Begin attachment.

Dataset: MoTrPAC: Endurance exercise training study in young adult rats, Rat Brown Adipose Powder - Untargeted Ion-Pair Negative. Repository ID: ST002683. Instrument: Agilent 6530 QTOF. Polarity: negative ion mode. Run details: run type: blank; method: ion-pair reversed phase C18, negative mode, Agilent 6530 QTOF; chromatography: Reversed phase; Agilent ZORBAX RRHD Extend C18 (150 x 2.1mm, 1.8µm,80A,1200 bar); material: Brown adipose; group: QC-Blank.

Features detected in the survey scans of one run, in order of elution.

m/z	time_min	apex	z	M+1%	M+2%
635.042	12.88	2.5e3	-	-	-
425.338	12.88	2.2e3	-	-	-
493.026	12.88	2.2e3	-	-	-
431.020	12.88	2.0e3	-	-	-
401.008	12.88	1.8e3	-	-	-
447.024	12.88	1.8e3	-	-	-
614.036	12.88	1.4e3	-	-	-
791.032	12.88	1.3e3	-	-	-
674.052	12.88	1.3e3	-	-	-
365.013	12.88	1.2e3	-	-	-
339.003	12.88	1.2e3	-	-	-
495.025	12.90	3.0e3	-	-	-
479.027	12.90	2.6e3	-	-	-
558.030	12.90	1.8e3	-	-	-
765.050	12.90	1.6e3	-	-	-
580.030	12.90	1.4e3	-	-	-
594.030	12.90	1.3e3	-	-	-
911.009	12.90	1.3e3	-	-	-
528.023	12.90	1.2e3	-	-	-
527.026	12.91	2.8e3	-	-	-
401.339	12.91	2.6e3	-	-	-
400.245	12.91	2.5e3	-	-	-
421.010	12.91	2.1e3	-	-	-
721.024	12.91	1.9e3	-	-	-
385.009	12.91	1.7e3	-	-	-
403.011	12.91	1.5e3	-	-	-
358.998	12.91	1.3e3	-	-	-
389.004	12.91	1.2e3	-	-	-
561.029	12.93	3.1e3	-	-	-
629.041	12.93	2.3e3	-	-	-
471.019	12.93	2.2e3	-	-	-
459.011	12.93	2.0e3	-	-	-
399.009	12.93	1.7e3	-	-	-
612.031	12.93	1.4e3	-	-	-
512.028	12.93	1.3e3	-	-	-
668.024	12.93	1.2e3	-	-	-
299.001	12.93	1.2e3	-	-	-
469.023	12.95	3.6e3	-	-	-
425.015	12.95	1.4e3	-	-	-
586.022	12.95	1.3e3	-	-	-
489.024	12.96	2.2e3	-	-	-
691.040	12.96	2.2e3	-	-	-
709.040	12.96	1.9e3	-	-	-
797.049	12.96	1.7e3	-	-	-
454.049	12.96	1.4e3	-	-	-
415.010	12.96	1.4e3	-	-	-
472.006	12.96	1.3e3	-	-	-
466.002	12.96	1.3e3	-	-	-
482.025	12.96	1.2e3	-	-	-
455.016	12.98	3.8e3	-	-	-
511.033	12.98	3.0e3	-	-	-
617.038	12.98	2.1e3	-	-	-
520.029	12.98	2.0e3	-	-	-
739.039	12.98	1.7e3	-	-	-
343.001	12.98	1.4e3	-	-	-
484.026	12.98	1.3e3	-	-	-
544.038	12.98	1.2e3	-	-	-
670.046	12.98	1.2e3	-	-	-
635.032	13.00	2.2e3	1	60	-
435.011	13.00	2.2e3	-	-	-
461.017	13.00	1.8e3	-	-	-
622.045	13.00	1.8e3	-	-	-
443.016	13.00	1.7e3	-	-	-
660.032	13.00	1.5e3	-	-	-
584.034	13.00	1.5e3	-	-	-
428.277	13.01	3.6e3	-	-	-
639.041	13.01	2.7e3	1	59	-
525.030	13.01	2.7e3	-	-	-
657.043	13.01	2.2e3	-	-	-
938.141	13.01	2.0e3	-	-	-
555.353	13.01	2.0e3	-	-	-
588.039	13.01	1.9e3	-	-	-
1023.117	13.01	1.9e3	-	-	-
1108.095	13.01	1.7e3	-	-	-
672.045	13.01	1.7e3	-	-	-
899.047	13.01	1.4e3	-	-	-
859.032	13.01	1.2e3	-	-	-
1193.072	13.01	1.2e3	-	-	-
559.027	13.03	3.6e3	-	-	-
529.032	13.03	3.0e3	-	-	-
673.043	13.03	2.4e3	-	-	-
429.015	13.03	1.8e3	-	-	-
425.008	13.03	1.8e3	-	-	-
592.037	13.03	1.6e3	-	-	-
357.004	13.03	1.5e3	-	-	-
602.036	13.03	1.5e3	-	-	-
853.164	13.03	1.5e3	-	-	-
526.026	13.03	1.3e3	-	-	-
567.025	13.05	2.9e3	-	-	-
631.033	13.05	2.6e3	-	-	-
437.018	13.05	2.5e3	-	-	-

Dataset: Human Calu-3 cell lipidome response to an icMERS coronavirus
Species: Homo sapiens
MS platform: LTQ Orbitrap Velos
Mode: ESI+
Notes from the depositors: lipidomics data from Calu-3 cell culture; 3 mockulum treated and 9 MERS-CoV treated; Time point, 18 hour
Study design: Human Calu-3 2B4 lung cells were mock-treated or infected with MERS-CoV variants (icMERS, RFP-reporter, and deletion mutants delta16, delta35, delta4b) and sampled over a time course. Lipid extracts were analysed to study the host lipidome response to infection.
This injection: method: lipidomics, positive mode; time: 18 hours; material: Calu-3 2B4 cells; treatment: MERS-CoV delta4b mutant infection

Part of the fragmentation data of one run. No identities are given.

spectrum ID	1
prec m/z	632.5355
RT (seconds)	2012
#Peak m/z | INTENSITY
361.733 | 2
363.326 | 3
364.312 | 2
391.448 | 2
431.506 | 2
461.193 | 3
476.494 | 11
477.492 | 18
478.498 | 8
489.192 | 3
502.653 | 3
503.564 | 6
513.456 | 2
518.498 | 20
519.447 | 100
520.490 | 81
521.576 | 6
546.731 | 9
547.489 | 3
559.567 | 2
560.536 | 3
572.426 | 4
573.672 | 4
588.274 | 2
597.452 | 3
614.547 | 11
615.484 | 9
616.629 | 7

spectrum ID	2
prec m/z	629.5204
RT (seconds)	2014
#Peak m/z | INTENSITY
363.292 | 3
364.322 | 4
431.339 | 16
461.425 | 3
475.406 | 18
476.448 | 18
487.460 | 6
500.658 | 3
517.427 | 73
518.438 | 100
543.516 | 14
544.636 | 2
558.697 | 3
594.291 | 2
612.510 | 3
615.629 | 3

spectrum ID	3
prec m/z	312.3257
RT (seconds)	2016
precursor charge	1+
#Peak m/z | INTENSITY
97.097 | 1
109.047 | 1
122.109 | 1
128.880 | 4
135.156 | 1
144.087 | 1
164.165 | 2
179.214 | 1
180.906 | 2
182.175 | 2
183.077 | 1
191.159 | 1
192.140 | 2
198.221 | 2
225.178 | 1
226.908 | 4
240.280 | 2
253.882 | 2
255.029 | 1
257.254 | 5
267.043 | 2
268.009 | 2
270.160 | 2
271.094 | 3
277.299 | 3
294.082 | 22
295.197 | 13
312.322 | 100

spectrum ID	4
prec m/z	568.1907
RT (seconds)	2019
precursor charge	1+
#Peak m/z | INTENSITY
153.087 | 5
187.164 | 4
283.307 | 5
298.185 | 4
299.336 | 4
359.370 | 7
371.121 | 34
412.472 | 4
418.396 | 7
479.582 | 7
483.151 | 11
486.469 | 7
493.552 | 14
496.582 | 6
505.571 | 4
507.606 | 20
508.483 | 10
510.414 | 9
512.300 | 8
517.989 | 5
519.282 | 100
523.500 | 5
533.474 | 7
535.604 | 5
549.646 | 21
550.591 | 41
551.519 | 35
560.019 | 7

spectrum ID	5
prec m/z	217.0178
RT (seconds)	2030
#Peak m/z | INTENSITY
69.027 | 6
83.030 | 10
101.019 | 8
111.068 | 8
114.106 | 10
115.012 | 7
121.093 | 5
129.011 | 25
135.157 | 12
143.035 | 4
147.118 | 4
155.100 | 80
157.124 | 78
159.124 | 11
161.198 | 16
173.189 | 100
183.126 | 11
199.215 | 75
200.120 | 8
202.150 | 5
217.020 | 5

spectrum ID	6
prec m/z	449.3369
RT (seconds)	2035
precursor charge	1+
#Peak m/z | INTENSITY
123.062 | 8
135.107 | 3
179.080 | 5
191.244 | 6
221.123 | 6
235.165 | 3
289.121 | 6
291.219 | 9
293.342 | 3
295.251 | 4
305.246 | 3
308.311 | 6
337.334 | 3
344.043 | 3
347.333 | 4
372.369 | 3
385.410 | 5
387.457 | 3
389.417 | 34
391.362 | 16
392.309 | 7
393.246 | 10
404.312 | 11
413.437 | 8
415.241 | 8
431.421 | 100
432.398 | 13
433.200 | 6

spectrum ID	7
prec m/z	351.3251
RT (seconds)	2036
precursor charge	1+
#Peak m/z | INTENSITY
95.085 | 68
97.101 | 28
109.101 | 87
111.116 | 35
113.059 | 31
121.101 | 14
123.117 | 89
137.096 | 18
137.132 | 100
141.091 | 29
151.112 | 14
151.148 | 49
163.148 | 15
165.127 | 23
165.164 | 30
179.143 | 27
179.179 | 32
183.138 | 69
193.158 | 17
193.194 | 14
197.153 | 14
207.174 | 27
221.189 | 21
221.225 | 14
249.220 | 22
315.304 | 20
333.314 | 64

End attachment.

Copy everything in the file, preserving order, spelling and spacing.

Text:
Dataset: MoTrPAC: Endurance exercise training study in young adult rats, Rat Brown Adipose Powder - Untargeted Ion-Pair Negative. Repository ID: ST002683. Instrument: Agilent 6530 QTOF. Polarity: negative ion mode. Run details: run type: blank; method: ion-pair reversed phase C18, negative mode, Agilent 6530 QTOF; chromatography: Reversed phase; Agilent ZORBAX RRHD Extend C18 (150 x 2.1mm, 1.8µm,80A,1200 bar); material: Brown adipose; group: QC-Blank.

Features detected in the survey scans of one run, in order of elution.

m/z	time_min	apex	z	M+1%	M+2%
635.042	12.88	2.5e3	-	-	-
425.338	12.88	2.2e3	-	-	-
493.026	12.88	2.2e3	-	-	-
431.020	12.88	2.0e3	-	-	-
401.008	12.88	1.8e3	-	-	-
447.024	12.88	1.8e3	-	-	-
614.036	12.88	1.4e3	-	-	-
791.032	12.88	1.3e3	-	-	-
674.052	12.88	1.3e3	-	-	-
365.013	12.88	1.2e3	-	-	-
339.003	12.88	1.2e3	-	-	-
495.025	12.90	3.0e3	-	-	-
479.027	12.90	2.6e3	-	-	-
558.030	12.90	1.8e3	-	-	-
765.050	12.90	1.6e3	-	-	-
580.030	12.90	1.4e3	-	-	-
594.030	12.90	1.3e3	-	-	-
911.009	12.90	1.3e3	-	-	-
528.023	12.90	1.2e3	-	-	-
527.026	12.91	2.8e3	-	-	-
401.339	12.91	2.6e3	-	-	-
400.245	12.91	2.5e3	-	-	-
421.010	12.91	2.1e3	-	-	-
721.024	12.91	1.9e3	-	-	-
385.009	12.91	1.7e3	-	-	-
403.011	12.91	1.5e3	-	-	-
358.998	12.91	1.3e3	-	-	-
389.004	12.91	1.2e3	-	-	-
561.029	12.93	3.1e3	-	-	-
629.041	12.93	2.3e3	-	-	-
471.019	12.93	2.2e3	-	-	-
459.011	12.93	2.0e3	-	-	-
399.009	12.93	1.7e3	-	-	-
612.031	12.93	1.4e3	-	-	-
512.028	12.93	1.3e3	-	-	-
668.024	12.93	1.2e3	-	-	-
299.001	12.93	1.2e3	-	-	-
469.023	12.95	3.6e3	-	-	-
425.015	12.95	1.4e3	-	-	-
586.022	12.95	1.3e3	-	-	-
489.024	12.96	2.2e3	-	-	-
691.040	12.96	2.2e3	-	-	-
709.040	12.96	1.9e3	-	-	-
797.049	12.96	1.7e3	-	-	-
454.049	12.96	1.4e3	-	-	-
415.010	12.96	1.4e3	-	-	-
472.006	12.96	1.3e3	-	-	-
466.002	12.96	1.3e3	-	-	-
482.025	12.96	1.2e3	-	-	-
455.016	12.98	3.8e3	-	-	-
511.033	12.98	3.0e3	-	-	-
617.038	12.98	2.1e3	-	-	-
520.029	12.98	2.0e3	-	-	-
739.039	12.98	1.7e3	-	-	-
343.001	12.98	1.4e3	-	-	-
484.026	12.98	1.3e3	-	-	-
544.038	12.98	1.2e3	-	-	-
670.046	12.98	1.2e3	-	-	-
635.032	13.00	2.2e3	1	60	-
435.011	13.00	2.2e3	-	-	-
461.017	13.00	1.8e3	-	-	-
622.045	13.00	1.8e3	-	-	-
443.016	13.00	1.7e3	-	-	-
660.032	13.00	1.5e3	-	-	-
584.034	13.00	1.5e3	-	-	-
428.277	13.01	3.6e3	-	-	-
639.041	13.01	2.7e3	1	59	-
525.030	13.01	2.7e3	-	-	-
657.043	13.01	2.2e3	-	-	-
938.141	13.01	2.0e3	-	-	-
555.353	13.01	2.0e3	-	-	-
588.039	13.01	1.9e3	-	-	-
1023.117	13.01	1.9e3	-	-	-
1108.095	13.01	1.7e3	-	-	-
672.045	13.01	1.7e3	-	-	-
899.047	13.01	1.4e3	-	-	-
859.032	13.01	1.2e3	-	-	-
1193.072	13.01	1.2e3	-	-	-
559.027	13.03	3.6e3	-	-	-
529.032	13.03	3.0e3	-	-	-
673.043	13.03	2.4e3	-	-	-
429.015	13.03	1.8e3	-	-	-
425.008	13.03	1.8e3	-	-	-
592.037	13.03	1.6e3	-	-	-
357.004	13.03	1.5e3	-	-	-
602.036	13.03	1.5e3	-	-	-
853.164	13.03	1.5e3	-	-	-
526.026	13.03	1.3e3	-	-	-
567.025	13.05	2.9e3	-	-	-
631.033	13.05	2.6e3	-	-	-
437.018	13.05	2.5e3	-	-	-

Dataset: Human Calu-3 cell lipidome response to an icMERS coronavirus
Species: Homo sapiens
MS platform: LTQ Orbitrap Velos
Mode: ESI+
Notes from the depositors: lipidomics data from Calu-3 cell culture; 3 mockulum treated and 9 MERS-CoV treated; Time point, 18 hour
Study design: Human Calu-3 2B4 lung cells were mock-treated or infected with MERS-CoV variants (icMERS, RFP-reporter, and deletion mutants delta16, delta35, delta4b) and sampled over a time course. Lipid extracts were analysed to study the host lipidome response to infection.
This injection: method: lipidomics, positive mode; time: 18 hours; material: Calu-3 2B4 cells; treatment: MERS-CoV delta4b mutant infection

Part of the fragmentation data of one run. No identities are given.

spectrum ID	1
prec m/z	632.5355
RT (seconds)	2012
#Peak m/z | INTENSITY
361.733 | 2
363.326 | 3
364.312 | 2
391.448 | 2
431.506 | 2
461.193 | 3
476.494 | 11
477.492 | 18
478.498 | 8
489.192 | 3
502.653 | 3
503.564 | 6
513.456 | 2
518.498 | 20
519.447 | 100
520.490 | 81
521.576 | 6
546.731 | 9
547.489 | 3
559.567 | 2
560.536 | 3
572.426 | 4
573.672 | 4
588.274 | 2
597.452 | 3
614.547 | 11
615.484 | 9
616.629 | 7

spectrum ID	2
prec m/z	629.5204
RT (seconds)	2014
#Peak m/z | INTENSITY
363.292 | 3
364.322 | 4
431.339 | 16
461.425 | 3
475.406 | 18
476.448 | 18
487.460 | 6
500.658 | 3
517.427 | 73
518.438 | 100
543.516 | 14
544.636 | 2
558.697 | 3
594.291 | 2
612.510 | 3
615.629 | 3

spectrum ID	3
prec m/z	312.3257
RT (seconds)	2016
precursor charge	1+
#Peak m/z | INTENSITY
97.097 | 1
109.047 | 1
122.109 | 1
128.880 | 4
135.156 | 1
144.087 | 1
164.165 | 2
179.214 | 1
180.906 | 2
182.175 | 2
183.077 | 1
191.159 | 1
192.140 | 2
198.221 | 2
225.178 | 1
226.908 | 4
240.280 | 2
253.882 | 2
255.029 | 1
257.254 | 5
267.043 | 2
268.009 | 2
270.160 | 2
271.094 | 3
277.299 | 3
294.082 | 22
295.197 | 13
312.322 | 100

spectrum ID	4
prec m/z	568.1907
RT (seconds)	2019
precursor charge	1+
#Peak m/z | INTENSITY
153.087 | 5
187.164 | 4
283.307 | 5
298.185 | 4
299.336 | 4
359.370 | 7
371.121 | 34
412.472 | 4
418.396 | 7
479.582 | 7
483.151 | 11
486.469 | 7
493.552 | 14
496.582 | 6
505.571 | 4
507.606 | 20
508.483 | 10
510.414 | 9
512.300 | 8
517.989 | 5
519.282 | 100
523.500 | 5
533.474 | 7
535.604 | 5
549.646 | 21
550.591 | 41
551.519 | 35
560.019 | 7

spectrum ID	5
prec m/z	217.0178
RT (seconds)	2030
#Peak m/z | INTENSITY
69.027 | 6
83.030 | 10
101.019 | 8
111.068 | 8
114.106 | 10
115.012 | 7
121.093 | 5
129.011 | 25
135.157 | 12
143.035 | 4
147.118 | 4
155.100 | 80
157.124 | 78
159.124 | 11
161.198 | 16
173.189 | 100
183.126 | 11
199.215 | 75
200.120 | 8
202.150 | 5
217.020 | 5

spectrum ID	6
prec m/z	449.3369
RT (seconds)	2035
precursor charge	1+
#Peak m/z | INTENSITY
123.062 | 8
135.107 | 3
179.080 | 5
191.244 | 6
221.123 | 6
235.165 | 3
289.121 | 6
291.219 | 9
293.342 | 3
295.251 | 4
305.246 | 3
308.311 | 6
337.334 | 3
344.043 | 3
347.333 | 4
372.369 | 3
385.410 | 5
387.457 | 3
389.417 | 34
391.362 | 16
392.309 | 7
393.246 | 10
404.312 | 11
413.437 | 8
415.241 | 8
431.421 | 100
432.398 | 13
433.200 | 6

spectrum ID	7
prec m/z	351.3251
RT (seconds)	2036
precursor charge	1+
#Peak m/z | INTENSITY
95.085 | 68
97.101 | 28
109.101 | 87
111.116 | 35
113.059 | 31
121.101 | 14
123.117 | 89
137.096 | 18
137.132 | 100
141.091 | 29
151.112 | 14
151.148 | 49
163.148 | 15
165.127 | 23
165.164 | 30
179.143 | 27
179.179 | 32
183.138 | 69
193.158 | 17
193.194 | 14
197.153 | 14
207.174 | 27
221.189 | 21
221.225 | 14
249.220 | 22
315.304 | 20
333.314 | 64